Over the years, I have personally grown a loyal and dedicated following on various social media channels — one that I truly cherish, appreciate and value. Over the last 10 years, I have used social media to help advance and grow professional relationships that have resulted in hundreds of thousands of dollars in nonprofit revenue and in-kind services and have garnered tens of millions of impressions and views on content from our group, Beneath the Waves. And I’ve done it all without hiring a formal PR team.
I’ve also seen people, especially emerging leaders, use these tools improperly with disastrous personal and professional consequences. Thus, I was inspired to create a short guide to help leaders of organizations of all shapes and sizes grow their brands on social media.
Focus On High Value
Share your victories, and celebrate them on social media. You and your team deserve it. However, be picky and use good judgment to share wins with the highest value. Paring down what to post can be hard for aspirational doers and productive individuals who may have multiple high-value pieces to share each week. Major news stories, press and key outputs are items I would consider high value. The majority of your posts should be high value since they communicate a sense of forward momentum and progress.
You Are Not A God
Over-posting personal wins can come off as self-important and potentially aggravate people. Humble-bragging is real and driven only by personal ego. I’ve committed this crime in the past, and a family member actually called me out on it.
By sharing every story you are quoted or mentioned in, you are diluting your value and can come off as self-important. People can also see through disingenuous posts. I can think of at least a few people in the conservation space who start almost every post with the tired and now meaningless, “I’m humbled and honored…” Don’t be that person.
Diversity Always Wins
Diversify your content. Sharing social media posts is like running a restaurant. Some people will come for the same thing over and over again, so you need to be really good at serving and retaining them. But the key is to keep bringing in new customers (or followers). A great way to do that is with exciting new items and offerings, so mix it up.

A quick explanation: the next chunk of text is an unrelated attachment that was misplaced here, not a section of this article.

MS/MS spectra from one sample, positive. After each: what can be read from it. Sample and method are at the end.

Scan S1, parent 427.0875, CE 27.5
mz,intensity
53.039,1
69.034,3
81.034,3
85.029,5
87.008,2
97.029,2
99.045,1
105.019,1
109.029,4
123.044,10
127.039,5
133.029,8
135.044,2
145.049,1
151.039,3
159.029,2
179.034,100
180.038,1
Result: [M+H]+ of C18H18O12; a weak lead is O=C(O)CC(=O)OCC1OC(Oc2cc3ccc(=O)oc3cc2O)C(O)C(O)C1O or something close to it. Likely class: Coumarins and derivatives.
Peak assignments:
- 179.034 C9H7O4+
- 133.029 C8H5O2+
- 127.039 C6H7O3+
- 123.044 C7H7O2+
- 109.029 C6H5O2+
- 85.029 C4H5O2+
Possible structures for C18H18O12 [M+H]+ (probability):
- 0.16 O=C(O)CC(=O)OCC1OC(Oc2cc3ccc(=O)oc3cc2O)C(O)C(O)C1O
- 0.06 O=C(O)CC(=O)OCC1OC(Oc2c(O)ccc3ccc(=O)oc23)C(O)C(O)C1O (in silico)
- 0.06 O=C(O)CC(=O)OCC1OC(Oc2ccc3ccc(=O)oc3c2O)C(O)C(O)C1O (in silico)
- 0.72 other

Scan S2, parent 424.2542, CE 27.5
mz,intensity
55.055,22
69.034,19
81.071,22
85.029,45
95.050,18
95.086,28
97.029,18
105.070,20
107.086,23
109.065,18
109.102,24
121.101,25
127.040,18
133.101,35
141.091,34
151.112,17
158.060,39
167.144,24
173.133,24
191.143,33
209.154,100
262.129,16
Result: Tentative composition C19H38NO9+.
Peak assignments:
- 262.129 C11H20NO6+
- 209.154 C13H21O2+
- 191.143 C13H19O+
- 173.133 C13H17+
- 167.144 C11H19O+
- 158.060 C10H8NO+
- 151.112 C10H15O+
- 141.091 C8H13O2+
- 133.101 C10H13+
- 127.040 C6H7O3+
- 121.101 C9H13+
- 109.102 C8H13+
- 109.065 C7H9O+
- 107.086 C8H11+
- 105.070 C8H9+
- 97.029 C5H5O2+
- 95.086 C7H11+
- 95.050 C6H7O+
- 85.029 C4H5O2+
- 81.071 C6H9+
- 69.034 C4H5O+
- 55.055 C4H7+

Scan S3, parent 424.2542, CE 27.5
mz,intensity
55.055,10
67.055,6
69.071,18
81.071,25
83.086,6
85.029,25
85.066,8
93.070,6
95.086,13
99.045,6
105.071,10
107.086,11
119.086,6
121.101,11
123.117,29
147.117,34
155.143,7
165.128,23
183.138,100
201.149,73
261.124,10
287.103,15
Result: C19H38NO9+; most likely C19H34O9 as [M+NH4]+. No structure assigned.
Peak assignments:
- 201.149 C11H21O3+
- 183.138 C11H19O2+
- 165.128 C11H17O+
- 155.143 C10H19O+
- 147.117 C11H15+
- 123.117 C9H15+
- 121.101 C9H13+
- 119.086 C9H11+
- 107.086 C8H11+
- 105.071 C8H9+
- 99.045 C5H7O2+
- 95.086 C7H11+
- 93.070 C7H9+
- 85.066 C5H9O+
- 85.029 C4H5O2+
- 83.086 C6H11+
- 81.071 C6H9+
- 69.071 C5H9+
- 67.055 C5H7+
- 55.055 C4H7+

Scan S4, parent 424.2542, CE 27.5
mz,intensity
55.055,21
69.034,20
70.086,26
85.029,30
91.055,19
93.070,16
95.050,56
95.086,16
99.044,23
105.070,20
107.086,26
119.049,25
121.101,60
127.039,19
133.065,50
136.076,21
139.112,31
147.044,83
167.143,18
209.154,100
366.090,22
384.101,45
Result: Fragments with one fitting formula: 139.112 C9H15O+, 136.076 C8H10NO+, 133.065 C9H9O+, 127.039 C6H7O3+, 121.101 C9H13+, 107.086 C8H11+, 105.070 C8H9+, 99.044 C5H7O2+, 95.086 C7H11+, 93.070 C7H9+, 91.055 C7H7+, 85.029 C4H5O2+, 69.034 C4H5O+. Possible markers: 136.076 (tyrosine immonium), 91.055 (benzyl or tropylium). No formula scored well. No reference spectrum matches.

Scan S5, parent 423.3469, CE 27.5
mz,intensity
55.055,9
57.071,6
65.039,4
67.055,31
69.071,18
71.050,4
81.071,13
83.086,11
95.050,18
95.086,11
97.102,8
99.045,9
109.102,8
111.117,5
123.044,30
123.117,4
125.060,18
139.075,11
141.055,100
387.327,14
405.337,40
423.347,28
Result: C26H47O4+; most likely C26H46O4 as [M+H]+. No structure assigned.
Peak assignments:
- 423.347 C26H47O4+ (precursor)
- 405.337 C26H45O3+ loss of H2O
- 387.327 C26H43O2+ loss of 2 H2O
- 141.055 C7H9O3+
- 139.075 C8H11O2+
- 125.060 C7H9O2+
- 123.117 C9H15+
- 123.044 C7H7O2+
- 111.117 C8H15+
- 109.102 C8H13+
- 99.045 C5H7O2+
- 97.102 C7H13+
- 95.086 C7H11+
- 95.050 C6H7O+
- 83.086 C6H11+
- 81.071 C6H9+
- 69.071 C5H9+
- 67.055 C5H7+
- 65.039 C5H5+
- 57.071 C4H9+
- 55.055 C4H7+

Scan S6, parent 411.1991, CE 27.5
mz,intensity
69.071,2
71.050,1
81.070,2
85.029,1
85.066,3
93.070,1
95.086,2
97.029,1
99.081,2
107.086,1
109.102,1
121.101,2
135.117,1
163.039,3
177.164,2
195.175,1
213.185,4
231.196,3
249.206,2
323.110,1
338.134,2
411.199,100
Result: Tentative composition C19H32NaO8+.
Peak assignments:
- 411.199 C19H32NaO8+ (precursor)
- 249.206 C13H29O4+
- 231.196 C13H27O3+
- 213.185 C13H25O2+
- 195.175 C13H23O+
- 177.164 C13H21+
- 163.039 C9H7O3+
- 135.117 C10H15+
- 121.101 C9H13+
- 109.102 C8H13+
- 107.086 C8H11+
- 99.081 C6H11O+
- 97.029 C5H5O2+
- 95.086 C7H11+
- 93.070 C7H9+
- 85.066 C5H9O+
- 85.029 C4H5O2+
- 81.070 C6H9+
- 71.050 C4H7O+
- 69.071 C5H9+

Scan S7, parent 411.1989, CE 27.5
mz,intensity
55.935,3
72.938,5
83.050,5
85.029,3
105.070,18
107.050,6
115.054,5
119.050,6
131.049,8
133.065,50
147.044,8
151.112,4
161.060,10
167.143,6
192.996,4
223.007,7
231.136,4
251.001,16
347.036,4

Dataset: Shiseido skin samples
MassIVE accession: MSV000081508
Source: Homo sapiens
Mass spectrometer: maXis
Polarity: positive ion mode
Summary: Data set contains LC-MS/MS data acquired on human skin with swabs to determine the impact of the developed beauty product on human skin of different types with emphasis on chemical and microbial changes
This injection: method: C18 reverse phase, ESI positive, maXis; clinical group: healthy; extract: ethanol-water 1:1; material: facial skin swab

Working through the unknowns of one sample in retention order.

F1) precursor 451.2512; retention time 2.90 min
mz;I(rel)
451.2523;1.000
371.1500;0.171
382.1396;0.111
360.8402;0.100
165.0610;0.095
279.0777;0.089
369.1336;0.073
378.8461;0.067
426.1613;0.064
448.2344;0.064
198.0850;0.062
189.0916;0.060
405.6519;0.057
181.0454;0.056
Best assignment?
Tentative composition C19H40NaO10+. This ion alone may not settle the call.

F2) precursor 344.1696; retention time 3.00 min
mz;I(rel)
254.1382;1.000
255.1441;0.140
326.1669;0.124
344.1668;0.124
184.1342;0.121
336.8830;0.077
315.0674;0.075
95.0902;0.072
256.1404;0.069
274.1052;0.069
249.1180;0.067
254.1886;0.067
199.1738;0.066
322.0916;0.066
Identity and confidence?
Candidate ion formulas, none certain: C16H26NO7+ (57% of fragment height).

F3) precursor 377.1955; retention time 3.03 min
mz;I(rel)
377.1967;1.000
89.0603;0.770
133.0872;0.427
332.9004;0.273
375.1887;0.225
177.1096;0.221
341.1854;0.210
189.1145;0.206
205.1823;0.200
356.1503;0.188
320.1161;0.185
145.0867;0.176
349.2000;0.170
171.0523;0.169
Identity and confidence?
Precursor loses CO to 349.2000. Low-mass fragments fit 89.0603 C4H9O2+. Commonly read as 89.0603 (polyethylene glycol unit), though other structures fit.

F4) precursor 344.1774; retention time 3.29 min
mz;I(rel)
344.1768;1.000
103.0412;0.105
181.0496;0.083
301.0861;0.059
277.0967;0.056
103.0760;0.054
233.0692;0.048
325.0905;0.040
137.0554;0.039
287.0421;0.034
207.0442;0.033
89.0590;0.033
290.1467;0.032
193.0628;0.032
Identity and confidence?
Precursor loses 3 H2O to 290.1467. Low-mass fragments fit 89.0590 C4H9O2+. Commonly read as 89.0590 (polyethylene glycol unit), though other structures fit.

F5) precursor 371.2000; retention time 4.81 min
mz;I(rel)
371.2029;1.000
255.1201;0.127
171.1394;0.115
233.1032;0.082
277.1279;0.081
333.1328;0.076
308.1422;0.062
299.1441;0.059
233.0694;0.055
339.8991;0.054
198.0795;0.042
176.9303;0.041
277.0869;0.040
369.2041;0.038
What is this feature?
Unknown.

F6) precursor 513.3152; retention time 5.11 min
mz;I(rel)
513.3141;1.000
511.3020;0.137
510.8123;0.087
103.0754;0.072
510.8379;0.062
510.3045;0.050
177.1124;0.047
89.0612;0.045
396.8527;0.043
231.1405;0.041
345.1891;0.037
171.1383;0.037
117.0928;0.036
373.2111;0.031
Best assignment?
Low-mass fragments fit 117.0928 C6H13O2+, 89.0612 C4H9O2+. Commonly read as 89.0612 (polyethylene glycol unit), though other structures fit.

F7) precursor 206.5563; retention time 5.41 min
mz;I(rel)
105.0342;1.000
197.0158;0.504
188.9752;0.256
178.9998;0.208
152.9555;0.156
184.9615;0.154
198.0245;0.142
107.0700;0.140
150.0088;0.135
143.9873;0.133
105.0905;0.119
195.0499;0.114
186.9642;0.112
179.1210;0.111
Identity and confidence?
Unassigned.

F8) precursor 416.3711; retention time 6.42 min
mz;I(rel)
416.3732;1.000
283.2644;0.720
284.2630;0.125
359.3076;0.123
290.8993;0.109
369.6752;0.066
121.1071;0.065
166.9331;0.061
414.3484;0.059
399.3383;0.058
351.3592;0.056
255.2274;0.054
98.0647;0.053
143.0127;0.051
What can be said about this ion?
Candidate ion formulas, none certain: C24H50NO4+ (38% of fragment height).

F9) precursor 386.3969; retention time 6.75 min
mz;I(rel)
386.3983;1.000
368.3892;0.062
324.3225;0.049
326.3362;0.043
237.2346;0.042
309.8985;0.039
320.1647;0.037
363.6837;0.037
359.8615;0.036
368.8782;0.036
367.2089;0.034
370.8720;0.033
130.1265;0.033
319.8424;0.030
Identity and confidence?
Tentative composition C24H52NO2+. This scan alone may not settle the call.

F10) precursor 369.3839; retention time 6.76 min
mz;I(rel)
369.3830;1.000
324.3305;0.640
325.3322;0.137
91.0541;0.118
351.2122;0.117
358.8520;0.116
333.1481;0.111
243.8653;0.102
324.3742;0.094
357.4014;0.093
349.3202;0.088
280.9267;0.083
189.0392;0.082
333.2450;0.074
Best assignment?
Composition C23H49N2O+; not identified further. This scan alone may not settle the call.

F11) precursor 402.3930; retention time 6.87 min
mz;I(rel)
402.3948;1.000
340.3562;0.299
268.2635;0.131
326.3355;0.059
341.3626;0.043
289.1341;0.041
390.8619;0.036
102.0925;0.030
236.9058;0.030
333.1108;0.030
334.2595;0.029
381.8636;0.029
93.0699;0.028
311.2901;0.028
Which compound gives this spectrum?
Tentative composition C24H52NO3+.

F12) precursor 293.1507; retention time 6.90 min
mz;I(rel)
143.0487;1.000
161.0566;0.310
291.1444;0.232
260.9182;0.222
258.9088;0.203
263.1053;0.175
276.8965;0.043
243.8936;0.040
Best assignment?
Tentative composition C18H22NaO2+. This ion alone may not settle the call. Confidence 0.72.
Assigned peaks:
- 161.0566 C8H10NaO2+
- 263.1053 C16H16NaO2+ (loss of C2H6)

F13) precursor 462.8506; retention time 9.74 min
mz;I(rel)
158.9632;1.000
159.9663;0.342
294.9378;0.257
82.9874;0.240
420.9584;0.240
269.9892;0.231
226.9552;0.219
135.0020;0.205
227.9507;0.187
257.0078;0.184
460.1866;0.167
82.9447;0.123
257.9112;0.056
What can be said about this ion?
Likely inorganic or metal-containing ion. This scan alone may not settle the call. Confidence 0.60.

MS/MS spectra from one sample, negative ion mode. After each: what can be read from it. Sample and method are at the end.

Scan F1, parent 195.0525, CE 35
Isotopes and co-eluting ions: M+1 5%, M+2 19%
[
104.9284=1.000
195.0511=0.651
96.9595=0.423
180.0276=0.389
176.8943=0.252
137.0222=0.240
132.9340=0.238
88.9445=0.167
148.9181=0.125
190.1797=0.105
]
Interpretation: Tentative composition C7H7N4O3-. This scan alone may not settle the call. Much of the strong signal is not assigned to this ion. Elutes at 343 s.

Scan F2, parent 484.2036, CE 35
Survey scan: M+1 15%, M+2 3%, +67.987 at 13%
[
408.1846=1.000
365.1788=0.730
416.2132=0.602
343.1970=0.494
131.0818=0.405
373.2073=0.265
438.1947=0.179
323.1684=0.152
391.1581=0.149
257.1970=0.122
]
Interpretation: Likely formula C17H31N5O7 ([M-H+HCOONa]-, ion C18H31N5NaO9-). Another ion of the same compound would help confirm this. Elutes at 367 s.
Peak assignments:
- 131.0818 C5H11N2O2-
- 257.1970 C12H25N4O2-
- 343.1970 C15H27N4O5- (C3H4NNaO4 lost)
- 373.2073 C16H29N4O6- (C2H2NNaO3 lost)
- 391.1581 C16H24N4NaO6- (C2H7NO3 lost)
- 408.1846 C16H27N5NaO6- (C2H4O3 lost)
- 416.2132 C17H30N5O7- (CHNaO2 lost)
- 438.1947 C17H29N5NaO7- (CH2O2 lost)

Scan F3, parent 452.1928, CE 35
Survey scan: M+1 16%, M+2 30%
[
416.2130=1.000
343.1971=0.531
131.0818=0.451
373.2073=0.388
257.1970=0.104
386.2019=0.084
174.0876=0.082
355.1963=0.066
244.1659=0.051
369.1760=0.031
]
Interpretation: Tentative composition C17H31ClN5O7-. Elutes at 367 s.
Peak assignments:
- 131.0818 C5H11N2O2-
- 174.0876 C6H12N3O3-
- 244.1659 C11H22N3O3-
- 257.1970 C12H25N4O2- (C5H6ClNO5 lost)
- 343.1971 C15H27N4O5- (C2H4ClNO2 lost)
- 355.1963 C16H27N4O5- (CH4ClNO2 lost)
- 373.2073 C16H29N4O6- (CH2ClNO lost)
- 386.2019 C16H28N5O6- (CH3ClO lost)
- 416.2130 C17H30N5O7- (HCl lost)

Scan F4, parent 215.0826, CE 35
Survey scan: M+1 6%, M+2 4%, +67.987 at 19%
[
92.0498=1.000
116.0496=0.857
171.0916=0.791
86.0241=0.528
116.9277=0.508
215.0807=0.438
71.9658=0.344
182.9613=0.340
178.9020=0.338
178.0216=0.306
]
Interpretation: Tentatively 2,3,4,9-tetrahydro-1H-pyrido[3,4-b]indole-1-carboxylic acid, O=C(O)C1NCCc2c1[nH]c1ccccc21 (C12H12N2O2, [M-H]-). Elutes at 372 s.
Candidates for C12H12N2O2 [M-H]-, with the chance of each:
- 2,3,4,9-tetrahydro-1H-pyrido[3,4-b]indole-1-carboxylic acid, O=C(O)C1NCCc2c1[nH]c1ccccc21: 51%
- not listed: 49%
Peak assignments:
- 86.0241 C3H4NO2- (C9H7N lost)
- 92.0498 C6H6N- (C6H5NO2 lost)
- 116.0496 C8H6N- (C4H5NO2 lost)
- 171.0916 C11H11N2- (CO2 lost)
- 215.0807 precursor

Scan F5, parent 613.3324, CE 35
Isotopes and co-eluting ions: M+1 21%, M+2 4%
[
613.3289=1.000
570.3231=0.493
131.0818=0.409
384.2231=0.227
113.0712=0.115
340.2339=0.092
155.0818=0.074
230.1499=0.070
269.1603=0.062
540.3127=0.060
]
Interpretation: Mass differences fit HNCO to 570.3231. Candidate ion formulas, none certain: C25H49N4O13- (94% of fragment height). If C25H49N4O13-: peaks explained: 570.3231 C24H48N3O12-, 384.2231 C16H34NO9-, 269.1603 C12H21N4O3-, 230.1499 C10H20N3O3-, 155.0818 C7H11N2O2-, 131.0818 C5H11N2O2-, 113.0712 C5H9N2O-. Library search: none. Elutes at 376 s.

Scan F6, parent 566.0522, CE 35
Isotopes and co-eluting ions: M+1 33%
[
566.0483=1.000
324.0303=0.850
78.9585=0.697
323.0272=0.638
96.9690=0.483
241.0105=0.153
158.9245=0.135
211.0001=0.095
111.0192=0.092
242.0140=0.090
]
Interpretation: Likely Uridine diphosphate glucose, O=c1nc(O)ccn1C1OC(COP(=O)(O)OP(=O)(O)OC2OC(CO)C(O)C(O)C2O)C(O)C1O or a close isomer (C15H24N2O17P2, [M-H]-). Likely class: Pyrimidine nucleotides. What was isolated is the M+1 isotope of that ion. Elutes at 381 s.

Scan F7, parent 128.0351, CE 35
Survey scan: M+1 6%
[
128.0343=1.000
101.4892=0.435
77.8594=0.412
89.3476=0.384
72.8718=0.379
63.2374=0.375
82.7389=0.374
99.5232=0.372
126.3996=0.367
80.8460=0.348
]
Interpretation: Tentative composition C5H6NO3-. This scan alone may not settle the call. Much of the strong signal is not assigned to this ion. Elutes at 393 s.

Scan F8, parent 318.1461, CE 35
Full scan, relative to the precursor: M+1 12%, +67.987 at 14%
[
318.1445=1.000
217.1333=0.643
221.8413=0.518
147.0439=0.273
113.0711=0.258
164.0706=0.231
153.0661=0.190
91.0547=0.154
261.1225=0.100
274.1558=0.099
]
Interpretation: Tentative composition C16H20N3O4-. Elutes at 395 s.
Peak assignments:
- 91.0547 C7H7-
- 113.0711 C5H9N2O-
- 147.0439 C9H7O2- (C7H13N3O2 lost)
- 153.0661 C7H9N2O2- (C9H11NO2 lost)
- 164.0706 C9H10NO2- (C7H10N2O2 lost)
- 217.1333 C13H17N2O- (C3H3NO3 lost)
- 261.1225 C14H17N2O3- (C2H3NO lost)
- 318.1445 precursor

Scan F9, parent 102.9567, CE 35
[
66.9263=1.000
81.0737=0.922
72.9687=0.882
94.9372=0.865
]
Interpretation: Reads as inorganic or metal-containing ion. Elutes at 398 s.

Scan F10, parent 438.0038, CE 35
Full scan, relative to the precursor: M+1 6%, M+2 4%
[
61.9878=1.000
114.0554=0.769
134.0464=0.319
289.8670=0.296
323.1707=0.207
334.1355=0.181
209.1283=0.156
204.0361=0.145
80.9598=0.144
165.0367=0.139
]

However, there is value in specializing — doing one thing really well and serving that up over and over (superfans will love it). But in my opinion, the most effective leaders are always looking for ways to innovate their platforms and brand vision. I believe that if you don’t evolve and innovate, you become noise and will die a slow marketing death while the next person in line takes your place. I think this ethic should be applied to social media.
Complaining Is Ugly
Complaining is a surefire way to lose support. Whereas airing your issues out to dry might feel good in the short-term and appease a small portion of your followers, talking smack about other groups or people really just looks bad.
Ask yourself, “If my greatest mentor or dream partner saw this, what would they think about me?” I have dealt with haters and detractors over the years but have always resisted the urge to complain about them. The greats don’t complain, and neither should you. Resist your own ego, and take the high road. It will serve you well!
Share The Love
You are likely passionate and love what you do — it’s why you’ve gotten to where you are professionally. Treat social media as a way to communicate your passion and motivation to move forward and make the world a better place. In the end, this is what most people connect with, and it will help your social media presence reflect your own trajectory and drive to succeed.
If done right, social media can be your biggest asset as a leader. Diverse, thoughtful and engaging content can lead to tangible quantitative outcomes, such as funding and partnerships, while adding numerous intangibles to your digital brand (awareness, always being on people’s radar and new friendships). Most weeks, I try to share one to two pieces of high-value content from my professional world early in the week and sprinkle one lighter, more lifestyle-type post toward the end of the week.
Does it work? Here are two ways to tell: 1) People recall what you’ve been up to when you see them at a cocktail party. This is proof that your strategy is connecting with people. And 2) people you haven’t spoken to in months or years come out of the social media shadows to reconnect with you and engage. In addition to expanding your social network, you never know what great things could come from interactions like these. In the end, you can run your social platforms however you like, but I think these points can truly help business leaders grow their brands.